Friday, September 29

Norwegian mountaineer denies suggestions she stepped over tragic K2 porter during world record climb and blasts the ‘hatred’ she has faced for celebrating when she made it to the top

The Norwegian mountaineer accused of stepping over a porter who lay dying on K2 has rubbished the claims, saying she is a victim of ‘misinformation’.

Kristin Harila, 37, became the fastest climber to scale the world’s 14 tallest mountains, finishing with the summit in Pakistan on July 27 after just 92 days.

But Harila and her team were accused of clambering over 27-year-old Muhammad Hassan as he lay dying because they were more concerned about breaking records. 

Hassan, part of the team ahead of them, was unable to talk or hear after falling from a narrow ledge on a bottleneck part of the mountain and died two hours later.

Video has since emerged of Harila’s team appearing to step over the father of three, with fellow mountaineers accusing them of being more focused on the record than saving his life. 

Harila says that she has been the victim of ‘hatred’ and death threats for celebrating her feat, and wrote on Instagram: ‘This was no one’s fault, you cannot comment when you do not understand the situation and sending death threats is never okay.’

She said that her team stayed behind for 90 minutes trying to pull the Sherpa up before an avalanche forced them to move on.

Critics accused Norwegian climber Kristin Harila (pictured celebrating her K2 climb) and her team of being 'more interested in setting records' than helping a dying Sherpa

Critics accused Norwegian climber Kristin Harila (pictured celebrating her K2 climb) and her team of being ‘more interested in setting records’ than helping a dying Sherpa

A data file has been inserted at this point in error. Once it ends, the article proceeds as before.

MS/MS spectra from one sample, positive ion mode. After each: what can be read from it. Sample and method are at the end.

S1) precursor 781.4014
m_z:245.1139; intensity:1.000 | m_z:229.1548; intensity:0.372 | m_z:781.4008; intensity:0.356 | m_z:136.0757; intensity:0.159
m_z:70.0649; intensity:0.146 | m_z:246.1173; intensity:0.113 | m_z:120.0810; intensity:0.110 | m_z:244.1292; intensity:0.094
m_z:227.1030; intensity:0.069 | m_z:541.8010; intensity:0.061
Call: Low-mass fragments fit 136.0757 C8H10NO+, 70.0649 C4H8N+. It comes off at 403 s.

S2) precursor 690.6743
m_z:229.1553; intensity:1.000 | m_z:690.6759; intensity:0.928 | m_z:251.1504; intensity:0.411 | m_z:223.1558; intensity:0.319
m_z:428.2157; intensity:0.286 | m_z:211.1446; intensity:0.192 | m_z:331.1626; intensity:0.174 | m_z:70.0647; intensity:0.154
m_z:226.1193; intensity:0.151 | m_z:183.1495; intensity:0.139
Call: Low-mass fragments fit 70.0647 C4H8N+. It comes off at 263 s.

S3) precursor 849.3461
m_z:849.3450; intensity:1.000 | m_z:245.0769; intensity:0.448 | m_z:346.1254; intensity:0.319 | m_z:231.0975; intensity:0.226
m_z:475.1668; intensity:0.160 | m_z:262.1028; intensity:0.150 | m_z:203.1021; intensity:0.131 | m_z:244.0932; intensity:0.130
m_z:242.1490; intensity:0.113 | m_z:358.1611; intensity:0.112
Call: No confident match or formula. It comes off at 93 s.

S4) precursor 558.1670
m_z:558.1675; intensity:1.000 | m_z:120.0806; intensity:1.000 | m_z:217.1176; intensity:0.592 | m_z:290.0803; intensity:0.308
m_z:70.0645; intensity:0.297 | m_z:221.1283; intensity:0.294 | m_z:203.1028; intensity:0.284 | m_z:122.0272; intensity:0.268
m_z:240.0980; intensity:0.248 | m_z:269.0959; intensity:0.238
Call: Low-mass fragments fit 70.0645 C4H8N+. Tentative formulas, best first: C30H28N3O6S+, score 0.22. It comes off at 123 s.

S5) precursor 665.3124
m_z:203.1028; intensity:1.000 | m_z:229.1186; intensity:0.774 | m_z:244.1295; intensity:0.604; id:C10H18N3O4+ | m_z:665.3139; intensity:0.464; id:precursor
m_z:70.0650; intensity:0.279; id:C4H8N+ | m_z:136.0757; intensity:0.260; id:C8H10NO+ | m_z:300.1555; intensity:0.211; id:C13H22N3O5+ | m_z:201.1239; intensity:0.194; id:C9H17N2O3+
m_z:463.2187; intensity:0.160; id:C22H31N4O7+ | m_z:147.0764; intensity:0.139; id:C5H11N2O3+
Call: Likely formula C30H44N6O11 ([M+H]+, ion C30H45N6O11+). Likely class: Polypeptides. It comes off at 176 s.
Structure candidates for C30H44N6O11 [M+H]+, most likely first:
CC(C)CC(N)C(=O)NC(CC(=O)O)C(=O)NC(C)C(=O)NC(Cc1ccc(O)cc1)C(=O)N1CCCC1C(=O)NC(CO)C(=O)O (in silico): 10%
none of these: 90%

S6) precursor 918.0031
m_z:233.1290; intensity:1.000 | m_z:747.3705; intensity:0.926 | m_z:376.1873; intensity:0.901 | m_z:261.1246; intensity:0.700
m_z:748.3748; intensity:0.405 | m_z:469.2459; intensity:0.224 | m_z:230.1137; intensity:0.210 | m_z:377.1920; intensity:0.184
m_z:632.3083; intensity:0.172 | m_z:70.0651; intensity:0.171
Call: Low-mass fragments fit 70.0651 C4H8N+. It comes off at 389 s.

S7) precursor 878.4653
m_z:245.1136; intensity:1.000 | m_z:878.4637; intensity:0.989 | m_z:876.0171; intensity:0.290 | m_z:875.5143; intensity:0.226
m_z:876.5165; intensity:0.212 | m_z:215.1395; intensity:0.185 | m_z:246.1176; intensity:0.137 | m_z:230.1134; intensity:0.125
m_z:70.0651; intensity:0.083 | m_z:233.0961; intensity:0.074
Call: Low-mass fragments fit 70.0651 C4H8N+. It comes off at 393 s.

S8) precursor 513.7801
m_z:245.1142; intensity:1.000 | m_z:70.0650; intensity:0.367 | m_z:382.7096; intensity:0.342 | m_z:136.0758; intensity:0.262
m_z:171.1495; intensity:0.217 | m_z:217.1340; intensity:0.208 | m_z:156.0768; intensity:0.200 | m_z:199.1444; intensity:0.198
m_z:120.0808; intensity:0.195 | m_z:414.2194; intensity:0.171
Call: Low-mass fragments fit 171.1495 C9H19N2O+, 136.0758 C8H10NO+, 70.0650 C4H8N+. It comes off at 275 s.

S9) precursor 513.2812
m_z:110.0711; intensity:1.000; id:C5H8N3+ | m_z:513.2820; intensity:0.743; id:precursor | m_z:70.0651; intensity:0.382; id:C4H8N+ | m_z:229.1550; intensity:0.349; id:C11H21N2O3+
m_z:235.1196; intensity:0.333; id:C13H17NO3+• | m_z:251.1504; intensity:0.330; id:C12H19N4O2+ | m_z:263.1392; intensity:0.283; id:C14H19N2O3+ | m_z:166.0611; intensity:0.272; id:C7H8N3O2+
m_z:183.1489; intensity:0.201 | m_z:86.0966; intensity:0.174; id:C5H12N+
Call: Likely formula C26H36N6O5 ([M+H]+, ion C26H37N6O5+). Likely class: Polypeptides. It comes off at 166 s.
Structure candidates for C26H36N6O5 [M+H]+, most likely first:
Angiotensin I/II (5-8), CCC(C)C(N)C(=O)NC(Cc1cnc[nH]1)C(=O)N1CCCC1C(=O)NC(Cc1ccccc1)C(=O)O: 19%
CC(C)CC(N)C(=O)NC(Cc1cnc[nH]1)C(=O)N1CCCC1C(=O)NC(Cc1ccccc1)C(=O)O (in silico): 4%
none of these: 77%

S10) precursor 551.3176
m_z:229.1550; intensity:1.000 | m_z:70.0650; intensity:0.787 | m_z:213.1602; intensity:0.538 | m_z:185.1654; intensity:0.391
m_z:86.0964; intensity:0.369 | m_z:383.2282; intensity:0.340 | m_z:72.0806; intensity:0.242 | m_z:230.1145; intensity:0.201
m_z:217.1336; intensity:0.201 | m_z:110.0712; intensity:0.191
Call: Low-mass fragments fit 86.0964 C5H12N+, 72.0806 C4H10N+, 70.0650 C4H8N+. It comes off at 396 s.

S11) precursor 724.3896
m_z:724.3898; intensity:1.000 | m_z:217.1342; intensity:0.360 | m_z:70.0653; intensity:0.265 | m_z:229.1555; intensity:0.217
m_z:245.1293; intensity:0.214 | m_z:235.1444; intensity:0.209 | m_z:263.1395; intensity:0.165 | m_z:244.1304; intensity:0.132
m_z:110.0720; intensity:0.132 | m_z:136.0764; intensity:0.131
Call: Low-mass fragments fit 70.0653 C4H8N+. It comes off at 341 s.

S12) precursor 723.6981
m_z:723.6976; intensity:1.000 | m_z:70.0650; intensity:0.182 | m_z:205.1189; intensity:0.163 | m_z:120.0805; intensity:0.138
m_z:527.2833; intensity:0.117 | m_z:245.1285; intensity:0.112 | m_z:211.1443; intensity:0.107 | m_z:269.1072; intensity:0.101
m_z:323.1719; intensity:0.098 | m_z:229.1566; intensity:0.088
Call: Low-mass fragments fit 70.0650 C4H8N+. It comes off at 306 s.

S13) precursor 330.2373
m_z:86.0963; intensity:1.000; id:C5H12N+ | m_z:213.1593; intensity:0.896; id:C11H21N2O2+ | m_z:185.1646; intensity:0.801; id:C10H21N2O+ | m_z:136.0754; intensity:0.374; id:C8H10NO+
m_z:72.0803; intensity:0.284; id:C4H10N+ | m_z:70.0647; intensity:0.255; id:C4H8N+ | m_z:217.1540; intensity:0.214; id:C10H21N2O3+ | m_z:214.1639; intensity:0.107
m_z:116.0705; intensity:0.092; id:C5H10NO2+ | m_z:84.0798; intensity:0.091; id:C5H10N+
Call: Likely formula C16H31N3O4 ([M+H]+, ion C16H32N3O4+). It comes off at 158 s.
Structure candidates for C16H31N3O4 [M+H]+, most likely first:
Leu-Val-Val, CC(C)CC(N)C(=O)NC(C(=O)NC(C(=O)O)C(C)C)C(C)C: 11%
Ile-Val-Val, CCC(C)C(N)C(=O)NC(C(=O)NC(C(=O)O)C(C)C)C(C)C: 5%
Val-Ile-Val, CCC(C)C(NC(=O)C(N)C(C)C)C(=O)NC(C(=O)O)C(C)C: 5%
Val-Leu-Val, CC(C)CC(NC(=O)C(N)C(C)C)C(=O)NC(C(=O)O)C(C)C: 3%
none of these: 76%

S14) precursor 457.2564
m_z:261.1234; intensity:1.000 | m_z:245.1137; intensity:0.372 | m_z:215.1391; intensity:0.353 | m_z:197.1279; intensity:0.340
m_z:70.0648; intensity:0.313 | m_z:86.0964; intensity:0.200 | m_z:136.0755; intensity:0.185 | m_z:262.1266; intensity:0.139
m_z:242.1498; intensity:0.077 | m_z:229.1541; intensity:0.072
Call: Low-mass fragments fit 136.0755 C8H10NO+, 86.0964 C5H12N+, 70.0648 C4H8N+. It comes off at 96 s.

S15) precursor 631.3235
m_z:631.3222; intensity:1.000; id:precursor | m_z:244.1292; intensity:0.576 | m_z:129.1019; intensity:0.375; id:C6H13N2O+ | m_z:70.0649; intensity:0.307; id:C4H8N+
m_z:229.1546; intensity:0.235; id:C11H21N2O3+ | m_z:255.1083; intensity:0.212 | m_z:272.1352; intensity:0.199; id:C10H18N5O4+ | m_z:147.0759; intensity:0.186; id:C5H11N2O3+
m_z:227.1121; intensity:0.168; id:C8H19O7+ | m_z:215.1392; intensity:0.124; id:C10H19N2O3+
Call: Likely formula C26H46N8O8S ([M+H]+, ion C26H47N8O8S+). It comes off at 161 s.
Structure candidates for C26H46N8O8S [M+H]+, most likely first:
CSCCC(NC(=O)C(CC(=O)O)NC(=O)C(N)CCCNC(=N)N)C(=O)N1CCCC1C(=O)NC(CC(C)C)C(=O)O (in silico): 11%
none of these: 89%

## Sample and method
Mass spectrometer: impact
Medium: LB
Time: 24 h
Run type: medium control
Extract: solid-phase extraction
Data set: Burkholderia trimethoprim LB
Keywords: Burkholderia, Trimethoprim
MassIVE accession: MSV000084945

Video showed Harila's team approaching the bottleneck where Muhammad Hassan was trapped

Video showed Harila’s team approaching the bottleneck where Muhammad Hassan was trapped

Harila wrote that the incident ‘happened at the most dangerous part of the deadliest mountain in the world’, urging critics to ‘remember that at 8000+ metres, your survival instincts impact the decision you make’.

She added: ‘I did not see exactly what took place, but suddenly Hassan had fallen and was hanging on the rope between two ice anchors.

‘At first, nobody moved, probably out of shock and fear, then we realised he was hanging upside down and was not able to climb up by himself.

‘We decided to continue forward, as too many people in the bottleneck would make it more dangerous for a rescue.’ 

She said: ‘The bottleneck is a dangerous place to be, there is snow and ice hanging over you, and you are walking on an extremely narrow path, on snow that can collapse below you at any time.’

‘Every minute you stay there increases the risk of accidents, not only for yourself, but for everyone above and below you.’ 

Even after the group moved on, she said two mountaineers stayed behind trying to help Hassan. 

She added: ‘Considering the amount of people that stayed behind and that had turned around, I believed Hassan would be getting all the help he could, and that he would be able to get down.